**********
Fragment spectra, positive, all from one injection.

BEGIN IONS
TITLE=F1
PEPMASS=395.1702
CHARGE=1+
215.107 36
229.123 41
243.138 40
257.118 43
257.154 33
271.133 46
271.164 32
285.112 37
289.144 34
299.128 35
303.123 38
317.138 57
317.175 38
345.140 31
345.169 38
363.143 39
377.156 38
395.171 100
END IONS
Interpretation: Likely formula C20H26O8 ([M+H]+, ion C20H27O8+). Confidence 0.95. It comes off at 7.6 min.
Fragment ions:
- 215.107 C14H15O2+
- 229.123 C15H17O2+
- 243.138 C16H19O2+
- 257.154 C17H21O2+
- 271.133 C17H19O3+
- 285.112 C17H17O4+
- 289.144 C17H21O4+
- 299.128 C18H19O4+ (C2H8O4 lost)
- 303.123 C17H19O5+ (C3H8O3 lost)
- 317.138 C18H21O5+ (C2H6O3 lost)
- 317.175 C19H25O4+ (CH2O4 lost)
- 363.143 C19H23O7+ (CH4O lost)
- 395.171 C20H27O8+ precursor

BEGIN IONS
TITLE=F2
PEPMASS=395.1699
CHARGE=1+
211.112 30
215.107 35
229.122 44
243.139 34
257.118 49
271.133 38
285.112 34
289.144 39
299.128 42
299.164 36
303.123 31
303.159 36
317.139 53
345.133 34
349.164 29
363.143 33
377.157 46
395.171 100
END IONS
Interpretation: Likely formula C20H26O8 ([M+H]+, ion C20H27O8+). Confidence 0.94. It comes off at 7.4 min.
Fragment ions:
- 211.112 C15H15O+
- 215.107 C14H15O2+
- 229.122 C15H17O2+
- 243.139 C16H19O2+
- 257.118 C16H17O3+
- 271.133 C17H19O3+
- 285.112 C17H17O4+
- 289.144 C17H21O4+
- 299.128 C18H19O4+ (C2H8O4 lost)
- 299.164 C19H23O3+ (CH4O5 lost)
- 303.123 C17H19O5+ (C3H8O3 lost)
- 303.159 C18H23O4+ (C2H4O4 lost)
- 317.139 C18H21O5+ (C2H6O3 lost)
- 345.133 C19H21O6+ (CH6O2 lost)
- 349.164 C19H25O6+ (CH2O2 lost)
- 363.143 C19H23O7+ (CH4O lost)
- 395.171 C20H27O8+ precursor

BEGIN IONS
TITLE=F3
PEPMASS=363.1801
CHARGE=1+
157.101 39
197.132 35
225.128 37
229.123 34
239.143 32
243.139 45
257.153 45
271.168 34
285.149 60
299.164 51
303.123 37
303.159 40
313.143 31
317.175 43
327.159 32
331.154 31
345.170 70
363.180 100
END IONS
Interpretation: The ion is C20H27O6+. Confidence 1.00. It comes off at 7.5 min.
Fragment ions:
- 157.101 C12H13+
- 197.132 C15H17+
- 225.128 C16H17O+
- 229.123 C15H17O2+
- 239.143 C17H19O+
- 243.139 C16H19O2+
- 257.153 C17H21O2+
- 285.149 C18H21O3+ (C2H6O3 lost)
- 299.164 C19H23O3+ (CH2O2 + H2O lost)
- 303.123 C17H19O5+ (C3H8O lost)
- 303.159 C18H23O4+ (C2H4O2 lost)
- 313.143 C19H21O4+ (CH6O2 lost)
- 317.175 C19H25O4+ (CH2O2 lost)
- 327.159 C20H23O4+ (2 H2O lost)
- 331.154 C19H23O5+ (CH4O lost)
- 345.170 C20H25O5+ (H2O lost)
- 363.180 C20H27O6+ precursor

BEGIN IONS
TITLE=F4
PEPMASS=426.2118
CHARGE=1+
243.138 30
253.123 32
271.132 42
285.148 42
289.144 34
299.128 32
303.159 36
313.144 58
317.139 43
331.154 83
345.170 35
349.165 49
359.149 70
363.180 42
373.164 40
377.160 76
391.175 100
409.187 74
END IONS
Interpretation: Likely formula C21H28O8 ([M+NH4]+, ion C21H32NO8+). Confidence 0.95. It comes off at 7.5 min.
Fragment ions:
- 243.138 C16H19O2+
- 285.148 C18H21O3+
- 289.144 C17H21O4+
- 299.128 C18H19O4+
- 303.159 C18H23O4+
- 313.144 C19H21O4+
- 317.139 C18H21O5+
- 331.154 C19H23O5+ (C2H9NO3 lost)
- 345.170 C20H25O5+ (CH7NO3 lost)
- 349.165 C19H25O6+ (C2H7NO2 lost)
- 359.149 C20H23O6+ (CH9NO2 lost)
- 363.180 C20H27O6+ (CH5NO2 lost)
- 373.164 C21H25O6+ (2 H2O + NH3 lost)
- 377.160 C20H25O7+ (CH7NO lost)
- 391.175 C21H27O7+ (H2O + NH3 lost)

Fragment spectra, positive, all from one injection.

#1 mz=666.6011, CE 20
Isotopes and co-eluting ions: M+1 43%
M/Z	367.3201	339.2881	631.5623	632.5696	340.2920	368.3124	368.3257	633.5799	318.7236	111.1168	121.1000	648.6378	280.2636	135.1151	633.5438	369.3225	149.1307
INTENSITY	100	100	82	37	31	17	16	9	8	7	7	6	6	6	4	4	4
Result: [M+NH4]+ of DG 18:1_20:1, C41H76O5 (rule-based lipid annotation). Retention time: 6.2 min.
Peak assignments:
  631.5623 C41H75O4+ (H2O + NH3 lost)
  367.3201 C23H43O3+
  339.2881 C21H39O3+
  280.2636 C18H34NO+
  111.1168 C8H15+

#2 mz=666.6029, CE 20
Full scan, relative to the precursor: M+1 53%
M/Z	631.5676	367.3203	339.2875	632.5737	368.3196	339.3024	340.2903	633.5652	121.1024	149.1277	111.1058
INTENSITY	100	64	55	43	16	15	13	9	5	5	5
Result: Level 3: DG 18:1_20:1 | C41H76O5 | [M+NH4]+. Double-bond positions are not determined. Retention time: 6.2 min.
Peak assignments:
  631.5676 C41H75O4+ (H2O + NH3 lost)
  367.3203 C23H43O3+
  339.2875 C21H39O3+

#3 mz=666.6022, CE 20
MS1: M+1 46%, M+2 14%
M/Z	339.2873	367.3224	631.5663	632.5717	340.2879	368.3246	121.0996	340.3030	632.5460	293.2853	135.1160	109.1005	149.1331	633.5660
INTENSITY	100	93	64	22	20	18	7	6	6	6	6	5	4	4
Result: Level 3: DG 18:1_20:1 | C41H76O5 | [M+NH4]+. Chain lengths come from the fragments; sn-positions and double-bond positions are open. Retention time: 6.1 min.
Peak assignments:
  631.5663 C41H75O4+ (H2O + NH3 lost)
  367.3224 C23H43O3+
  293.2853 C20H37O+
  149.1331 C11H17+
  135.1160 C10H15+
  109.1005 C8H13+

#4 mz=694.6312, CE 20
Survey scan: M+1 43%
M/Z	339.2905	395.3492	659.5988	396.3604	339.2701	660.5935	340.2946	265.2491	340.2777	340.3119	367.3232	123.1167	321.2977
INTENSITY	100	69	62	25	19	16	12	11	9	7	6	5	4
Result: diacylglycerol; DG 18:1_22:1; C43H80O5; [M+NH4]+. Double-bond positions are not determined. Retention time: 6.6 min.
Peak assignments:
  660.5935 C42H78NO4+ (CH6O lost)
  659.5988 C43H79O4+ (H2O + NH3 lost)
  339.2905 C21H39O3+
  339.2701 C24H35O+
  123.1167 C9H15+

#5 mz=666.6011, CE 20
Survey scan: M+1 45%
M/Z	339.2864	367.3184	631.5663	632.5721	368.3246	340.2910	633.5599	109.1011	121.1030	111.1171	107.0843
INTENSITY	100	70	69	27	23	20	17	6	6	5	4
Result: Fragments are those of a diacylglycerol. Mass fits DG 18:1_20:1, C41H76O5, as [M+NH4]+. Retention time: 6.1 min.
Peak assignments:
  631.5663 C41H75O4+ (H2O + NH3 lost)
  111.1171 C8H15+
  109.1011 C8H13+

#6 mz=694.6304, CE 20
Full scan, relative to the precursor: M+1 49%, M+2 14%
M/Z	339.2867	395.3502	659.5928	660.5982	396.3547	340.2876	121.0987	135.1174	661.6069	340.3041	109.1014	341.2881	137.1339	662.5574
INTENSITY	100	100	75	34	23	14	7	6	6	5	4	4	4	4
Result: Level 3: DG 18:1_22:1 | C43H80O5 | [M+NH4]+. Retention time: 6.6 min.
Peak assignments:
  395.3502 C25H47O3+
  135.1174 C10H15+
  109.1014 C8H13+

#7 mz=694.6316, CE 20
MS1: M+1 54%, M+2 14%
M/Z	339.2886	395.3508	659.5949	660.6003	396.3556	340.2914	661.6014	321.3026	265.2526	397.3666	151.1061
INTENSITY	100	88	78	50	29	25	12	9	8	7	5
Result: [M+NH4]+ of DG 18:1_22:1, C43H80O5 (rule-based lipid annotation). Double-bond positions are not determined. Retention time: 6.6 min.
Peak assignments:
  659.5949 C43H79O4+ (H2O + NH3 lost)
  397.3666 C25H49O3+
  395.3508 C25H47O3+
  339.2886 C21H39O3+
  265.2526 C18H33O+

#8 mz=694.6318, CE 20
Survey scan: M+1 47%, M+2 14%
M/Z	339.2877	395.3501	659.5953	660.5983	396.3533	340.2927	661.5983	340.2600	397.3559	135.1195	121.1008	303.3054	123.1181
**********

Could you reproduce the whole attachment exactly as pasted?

Fragment spectra, positive, all from one injection.

BEGIN IONS
TITLE=F1
PEPMASS=395.1702
CHARGE=1+
215.107 36
229.123 41
243.138 40
257.118 43
257.154 33
271.133 46
271.164 32
285.112 37
289.144 34
299.128 35
303.123 38
317.138 57
317.175 38
345.140 31
345.169 38
363.143 39
377.156 38
395.171 100
END IONS
Interpretation: Likely formula C20H26O8 ([M+H]+, ion C20H27O8+). Confidence 0.95. It comes off at 7.6 min.
Fragment ions:
- 215.107 C14H15O2+
- 229.123 C15H17O2+
- 243.138 C16H19O2+
- 257.154 C17H21O2+
- 271.133 C17H19O3+
- 285.112 C17H17O4+
- 289.144 C17H21O4+
- 299.128 C18H19O4+ (C2H8O4 lost)
- 303.123 C17H19O5+ (C3H8O3 lost)
- 317.138 C18H21O5+ (C2H6O3 lost)
- 317.175 C19H25O4+ (CH2O4 lost)
- 363.143 C19H23O7+ (CH4O lost)
- 395.171 C20H27O8+ precursor

BEGIN IONS
TITLE=F2
PEPMASS=395.1699
CHARGE=1+
211.112 30
215.107 35
229.122 44
243.139 34
257.118 49
271.133 38
285.112 34
289.144 39
299.128 42
299.164 36
303.123 31
303.159 36
317.139 53
345.133 34
349.164 29
363.143 33
377.157 46
395.171 100
END IONS
Interpretation: Likely formula C20H26O8 ([M+H]+, ion C20H27O8+). Confidence 0.94. It comes off at 7.4 min.
Fragment ions:
- 211.112 C15H15O+
- 215.107 C14H15O2+
- 229.122 C15H17O2+
- 243.139 C16H19O2+
- 257.118 C16H17O3+
- 271.133 C17H19O3+
- 285.112 C17H17O4+
- 289.144 C17H21O4+
- 299.128 C18H19O4+ (C2H8O4 lost)
- 299.164 C19H23O3+ (CH4O5 lost)
- 303.123 C17H19O5+ (C3H8O3 lost)
- 303.159 C18H23O4+ (C2H4O4 lost)
- 317.139 C18H21O5+ (C2H6O3 lost)
- 345.133 C19H21O6+ (CH6O2 lost)
- 349.164 C19H25O6+ (CH2O2 lost)
- 363.143 C19H23O7+ (CH4O lost)
- 395.171 C20H27O8+ precursor

BEGIN IONS
TITLE=F3
PEPMASS=363.1801
CHARGE=1+
157.101 39
197.132 35
225.128 37
229.123 34
239.143 32
243.139 45
257.153 45
271.168 34
285.149 60
299.164 51
303.123 37
303.159 40
313.143 31
317.175 43
327.159 32
331.154 31
345.170 70
363.180 100
END IONS
Interpretation: The ion is C20H27O6+. Confidence 1.00. It comes off at 7.5 min.
Fragment ions:
- 157.101 C12H13+
- 197.132 C15H17+
- 225.128 C16H17O+
- 229.123 C15H17O2+
- 239.143 C17H19O+
- 243.139 C16H19O2+
- 257.153 C17H21O2+
- 285.149 C18H21O3+ (C2H6O3 lost)
- 299.164 C19H23O3+ (CH2O2 + H2O lost)
- 303.123 C17H19O5+ (C3H8O lost)
- 303.159 C18H23O4+ (C2H4O2 lost)
- 313.143 C19H21O4+ (CH6O2 lost)
- 317.175 C19H25O4+ (CH2O2 lost)
- 327.159 C20H23O4+ (2 H2O lost)
- 331.154 C19H23O5+ (CH4O lost)
- 345.170 C20H25O5+ (H2O lost)
- 363.180 C20H27O6+ precursor

BEGIN IONS
TITLE=F4
PEPMASS=426.2118
CHARGE=1+
243.138 30
253.123 32
271.132 42
285.148 42
289.144 34
299.128 32
303.159 36
313.144 58
317.139 43
331.154 83
345.170 35
349.165 49
359.149 70
363.180 42
373.164 40
377.160 76
391.175 100
409.187 74
END IONS
Interpretation: Likely formula C21H28O8 ([M+NH4]+, ion C21H32NO8+). Confidence 0.95. It comes off at 7.5 min.
Fragment ions:
- 243.138 C16H19O2+
- 285.148 C18H21O3+
- 289.144 C17H21O4+
- 299.128 C18H19O4+
- 303.159 C18H23O4+
- 313.144 C19H21O4+
- 317.139 C18H21O5+
- 331.154 C19H23O5+ (C2H9NO3 lost)
- 345.170 C20H25O5+ (CH7NO3 lost)
- 349.165 C19H25O6+ (C2H7NO2 lost)
- 359.149 C20H23O6+ (CH9NO2 lost)
- 363.180 C20H27O6+ (CH5NO2 lost)
- 373.164 C21H25O6+ (2 H2O + NH3 lost)
- 377.160 C20H25O7+ (CH7NO lost)
- 391.175 C21H27O7+ (H2O + NH3 lost)

Fragment spectra, positive, all from one injection.

#1 mz=666.6011, CE 20
Isotopes and co-eluting ions: M+1 43%
M/Z	367.3201	339.2881	631.5623	632.5696	340.2920	368.3124	368.3257	633.5799	318.7236	111.1168	121.1000	648.6378	280.2636	135.1151	633.5438	369.3225	149.1307
INTENSITY	100	100	82	37	31	17	16	9	8	7	7	6	6	6	4	4	4
Result: [M+NH4]+ of DG 18:1_20:1, C41H76O5 (rule-based lipid annotation). Retention time: 6.2 min.
Peak assignments:
  631.5623 C41H75O4+ (H2O + NH3 lost)
  367.3201 C23H43O3+
  339.2881 C21H39O3+
  280.2636 C18H34NO+
  111.1168 C8H15+

#2 mz=666.6029, CE 20
Full scan, relative to the precursor: M+1 53%
M/Z	631.5676	367.3203	339.2875	632.5737	368.3196	339.3024	340.2903	633.5652	121.1024	149.1277	111.1058
INTENSITY	100	64	55	43	16	15	13	9	5	5	5
Result: Level 3: DG 18:1_20:1 | C41H76O5 | [M+NH4]+. Double-bond positions are not determined. Retention time: 6.2 min.
Peak assignments:
  631.5676 C41H75O4+ (H2O + NH3 lost)
  367.3203 C23H43O3+
  339.2875 C21H39O3+

#3 mz=666.6022, CE 20
MS1: M+1 46%, M+2 14%
M/Z	339.2873	367.3224	631.5663	632.5717	340.2879	368.3246	121.0996	340.3030	632.5460	293.2853	135.1160	109.1005	149.1331	633.5660
INTENSITY	100	93	64	22	20	18	7	6	6	6	6	5	4	4
Result: Level 3: DG 18:1_20:1 | C41H76O5 | [M+NH4]+. Chain lengths come from the fragments; sn-positions and double-bond positions are open. Retention time: 6.1 min.
Peak assignments:
  631.5663 C41H75O4+ (H2O + NH3 lost)
  367.3224 C23H43O3+
  293.2853 C20H37O+
  149.1331 C11H17+
  135.1160 C10H15+
  109.1005 C8H13+

#4 mz=694.6312, CE 20
Survey scan: M+1 43%
M/Z	339.2905	395.3492	659.5988	396.3604	339.2701	660.5935	340.2946	265.2491	340.2777	340.3119	367.3232	123.1167	321.2977
INTENSITY	100	69	62	25	19	16	12	11	9	7	6	5	4
Result: diacylglycerol; DG 18:1_22:1; C43H80O5; [M+NH4]+. Double-bond positions are not determined. Retention time: 6.6 min.
Peak assignments:
  660.5935 C42H78NO4+ (CH6O lost)
  659.5988 C43H79O4+ (H2O + NH3 lost)
  339.2905 C21H39O3+
  339.2701 C24H35O+
  123.1167 C9H15+

#5 mz=666.6011, CE 20
Survey scan: M+1 45%
M/Z	339.2864	367.3184	631.5663	632.5721	368.3246	340.2910	633.5599	109.1011	121.1030	111.1171	107.0843
INTENSITY	100	70	69	27	23	20	17	6	6	5	4
Result: Fragments are those of a diacylglycerol. Mass fits DG 18:1_20:1, C41H76O5, as [M+NH4]+. Retention time: 6.1 min.
Peak assignments:
  631.5663 C41H75O4+ (H2O + NH3 lost)
  111.1171 C8H15+
  109.1011 C8H13+

#6 mz=694.6304, CE 20
Full scan, relative to the precursor: M+1 49%, M+2 14%
M/Z	339.2867	395.3502	659.5928	660.5982	396.3547	340.2876	121.0987	135.1174	661.6069	340.3041	109.1014	341.2881	137.1339	662.5574
INTENSITY	100	100	75	34	23	14	7	6	6	5	4	4	4	4
Result: Level 3: DG 18:1_22:1 | C43H80O5 | [M+NH4]+. Retention time: 6.6 min.
Peak assignments:
  395.3502 C25H47O3+
  135.1174 C10H15+
  109.1014 C8H13+

#7 mz=694.6316, CE 20
MS1: M+1 54%, M+2 14%
M/Z	339.2886	395.3508	659.5949	660.6003	396.3556	340.2914	661.6014	321.3026	265.2526	397.3666	151.1061
INTENSITY	100	88	78	50	29	25	12	9	8	7	5
Result: [M+NH4]+ of DG 18:1_22:1, C43H80O5 (rule-based lipid annotation). Double-bond positions are not determined. Retention time: 6.6 min.
Peak assignments:
  659.5949 C43H79O4+ (H2O + NH3 lost)
  397.3666 C25H49O3+
  395.3508 C25H47O3+
  339.2886 C21H39O3+
  265.2526 C18H33O+

#8 mz=694.6318, CE 20
Survey scan: M+1 47%, M+2 14%
M/Z	339.2877	395.3501	659.5953	660.5983	396.3533	340.2927	661.5983	340.2600	397.3559	135.1195	121.1008	303.3054	123.1181